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September Article
Seasonal Observations- 2018

Wow, the state fair has come and gone, and now the Vikes are providing their purple perennial drama right on cue. As fall approaches, we start to reflect on how fast this summer has gone by. Each year is unique and definitely takes on its own character. Here are some of our observations that helped to shape our 2018 growing season. 

Remember our "spring"? It was like the weather gods flipped a switch and we went from "cold and snow" to "hot and humid" overnight. With the deep snow going into April followed by temperatures reaching into the 90's in May, we were very interested in how this would impact our native plant communities. Fortunately, the wet and hot summer seemed to jump-start our native flowers and they really bloomed spectacularly. We noticed that the grasses seemed to bloom a bit later, but when they did arrive, they too put on a wonderful display.

No two years are the same for ecological restorations. With plant communities, individual species will flourish one year, and then the next year, a different species will take its turn. For instance, last year we noticed an abundance of cardinal flower, but sneezeweed seemed to be more subdued than usual. This year we are observing the exact opposite, with much less cardinal flower and way more sneezeweed jumping up and blooming impressively. The same is true with invasive species. Last year seemed to be a good year for crown vetch, with it being very abundant and aggressive. This year it seemed less abundant. Along the water's edge, purple loosestrife and reed canary grass seemed to have enjoyed the late spring and hot summer, which has kept our maintenance staff on full alert.

What about the pollinators? Over the last several years, we have noticed pretty low monarch caterpillar and adult sightings. While this year, we were surprised to see a considerable jump in sightings of both. We noticed multiple caterpillars on many swamp and common milkweed plants and plenty of adult butterflies swooping above us while we monitored our restorations. We also noted an abundance of tussock moth caterpillars, which also use milkweed as a host plant. Our crews also found more giant silk moth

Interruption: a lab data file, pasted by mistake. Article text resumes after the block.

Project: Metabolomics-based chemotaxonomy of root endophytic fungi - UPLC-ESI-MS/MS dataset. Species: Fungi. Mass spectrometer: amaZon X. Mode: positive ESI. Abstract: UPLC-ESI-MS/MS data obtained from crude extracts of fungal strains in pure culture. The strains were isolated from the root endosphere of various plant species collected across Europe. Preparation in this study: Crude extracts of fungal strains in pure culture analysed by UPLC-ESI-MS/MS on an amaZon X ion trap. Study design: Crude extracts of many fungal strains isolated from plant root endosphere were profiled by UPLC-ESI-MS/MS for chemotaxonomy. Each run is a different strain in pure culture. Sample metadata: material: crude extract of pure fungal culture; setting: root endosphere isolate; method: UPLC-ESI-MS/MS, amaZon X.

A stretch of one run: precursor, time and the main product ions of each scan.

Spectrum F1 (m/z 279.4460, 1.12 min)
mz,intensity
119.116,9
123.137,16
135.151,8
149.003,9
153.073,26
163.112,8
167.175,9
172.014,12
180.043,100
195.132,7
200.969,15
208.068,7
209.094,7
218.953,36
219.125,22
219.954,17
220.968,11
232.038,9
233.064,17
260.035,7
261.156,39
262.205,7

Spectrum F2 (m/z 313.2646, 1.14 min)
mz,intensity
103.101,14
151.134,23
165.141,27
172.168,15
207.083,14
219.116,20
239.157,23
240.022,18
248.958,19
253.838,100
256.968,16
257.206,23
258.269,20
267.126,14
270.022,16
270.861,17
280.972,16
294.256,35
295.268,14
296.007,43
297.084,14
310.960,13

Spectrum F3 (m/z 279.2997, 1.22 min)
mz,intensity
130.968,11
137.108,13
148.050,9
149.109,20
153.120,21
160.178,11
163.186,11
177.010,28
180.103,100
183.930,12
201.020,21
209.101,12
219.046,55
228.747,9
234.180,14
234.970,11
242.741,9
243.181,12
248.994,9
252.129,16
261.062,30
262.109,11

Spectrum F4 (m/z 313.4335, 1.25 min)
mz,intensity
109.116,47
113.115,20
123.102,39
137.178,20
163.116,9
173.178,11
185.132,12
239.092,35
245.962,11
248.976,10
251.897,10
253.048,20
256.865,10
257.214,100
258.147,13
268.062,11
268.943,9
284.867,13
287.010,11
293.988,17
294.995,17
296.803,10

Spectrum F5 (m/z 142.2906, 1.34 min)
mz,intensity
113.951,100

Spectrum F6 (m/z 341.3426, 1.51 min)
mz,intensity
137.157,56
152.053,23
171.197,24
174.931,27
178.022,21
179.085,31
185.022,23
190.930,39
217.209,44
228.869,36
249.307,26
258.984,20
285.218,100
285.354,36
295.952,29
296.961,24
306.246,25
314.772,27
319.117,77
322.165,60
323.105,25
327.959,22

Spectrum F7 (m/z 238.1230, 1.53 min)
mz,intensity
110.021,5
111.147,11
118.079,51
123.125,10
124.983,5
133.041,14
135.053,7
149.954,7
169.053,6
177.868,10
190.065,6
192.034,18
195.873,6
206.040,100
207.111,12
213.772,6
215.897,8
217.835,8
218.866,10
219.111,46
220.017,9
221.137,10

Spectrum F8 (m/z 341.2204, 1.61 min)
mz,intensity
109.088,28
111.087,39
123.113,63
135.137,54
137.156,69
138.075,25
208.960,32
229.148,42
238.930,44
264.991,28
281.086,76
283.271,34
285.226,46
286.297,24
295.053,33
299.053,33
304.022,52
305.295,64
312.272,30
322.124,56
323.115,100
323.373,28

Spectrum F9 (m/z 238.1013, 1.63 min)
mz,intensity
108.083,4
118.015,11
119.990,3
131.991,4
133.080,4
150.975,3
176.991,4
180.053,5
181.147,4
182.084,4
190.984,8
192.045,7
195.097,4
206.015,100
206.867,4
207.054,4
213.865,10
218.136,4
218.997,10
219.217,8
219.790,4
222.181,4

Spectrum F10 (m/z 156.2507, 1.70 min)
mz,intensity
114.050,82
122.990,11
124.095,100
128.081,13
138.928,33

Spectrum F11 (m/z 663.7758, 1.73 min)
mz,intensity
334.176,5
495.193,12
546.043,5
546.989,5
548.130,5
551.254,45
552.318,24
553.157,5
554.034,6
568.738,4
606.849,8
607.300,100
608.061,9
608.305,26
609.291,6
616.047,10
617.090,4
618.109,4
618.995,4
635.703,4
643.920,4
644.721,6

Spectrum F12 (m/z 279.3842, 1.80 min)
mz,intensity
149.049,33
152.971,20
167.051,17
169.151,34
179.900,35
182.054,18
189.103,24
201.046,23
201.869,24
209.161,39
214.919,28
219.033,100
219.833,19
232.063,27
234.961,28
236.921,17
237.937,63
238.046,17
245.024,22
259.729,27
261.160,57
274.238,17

caterpillars in our restorations this year, which are always fun to find. Other years we have seen many more swallowtail butterflies than monarchs. This year, we waited for the swallowtails to emerge, but we saw very few caterpillars and the adults were only seen a few times a month. Red admiral, American lady, and painted lady butterflies also seemed less abundant to us than other years. These observations remind us of how important it is to plant a diversity of native plants for multiple species of pollinators.

One defining feature of this season was the abundance of Japanese beetles. Luckily they seem to prefer a good number of ornamental cultivars compared to our native plant species. We saw many Japanese beetles stuck in yellow garden spider webs. These spiders were doing a great job in reducing this pest in a large number of our restorations. Bees and wasps didn't seem to mind the beetle invaders; they went about their busy schedules despite having to work around the Japanese beetles. We observed an abundance of bumble bees, wasps, flies, and hornets using our native plants to collect pollen and nectar. It's a special treat to weed a restoration with the loud buzzing of hundreds of native bees working around you, enjoying the native plants!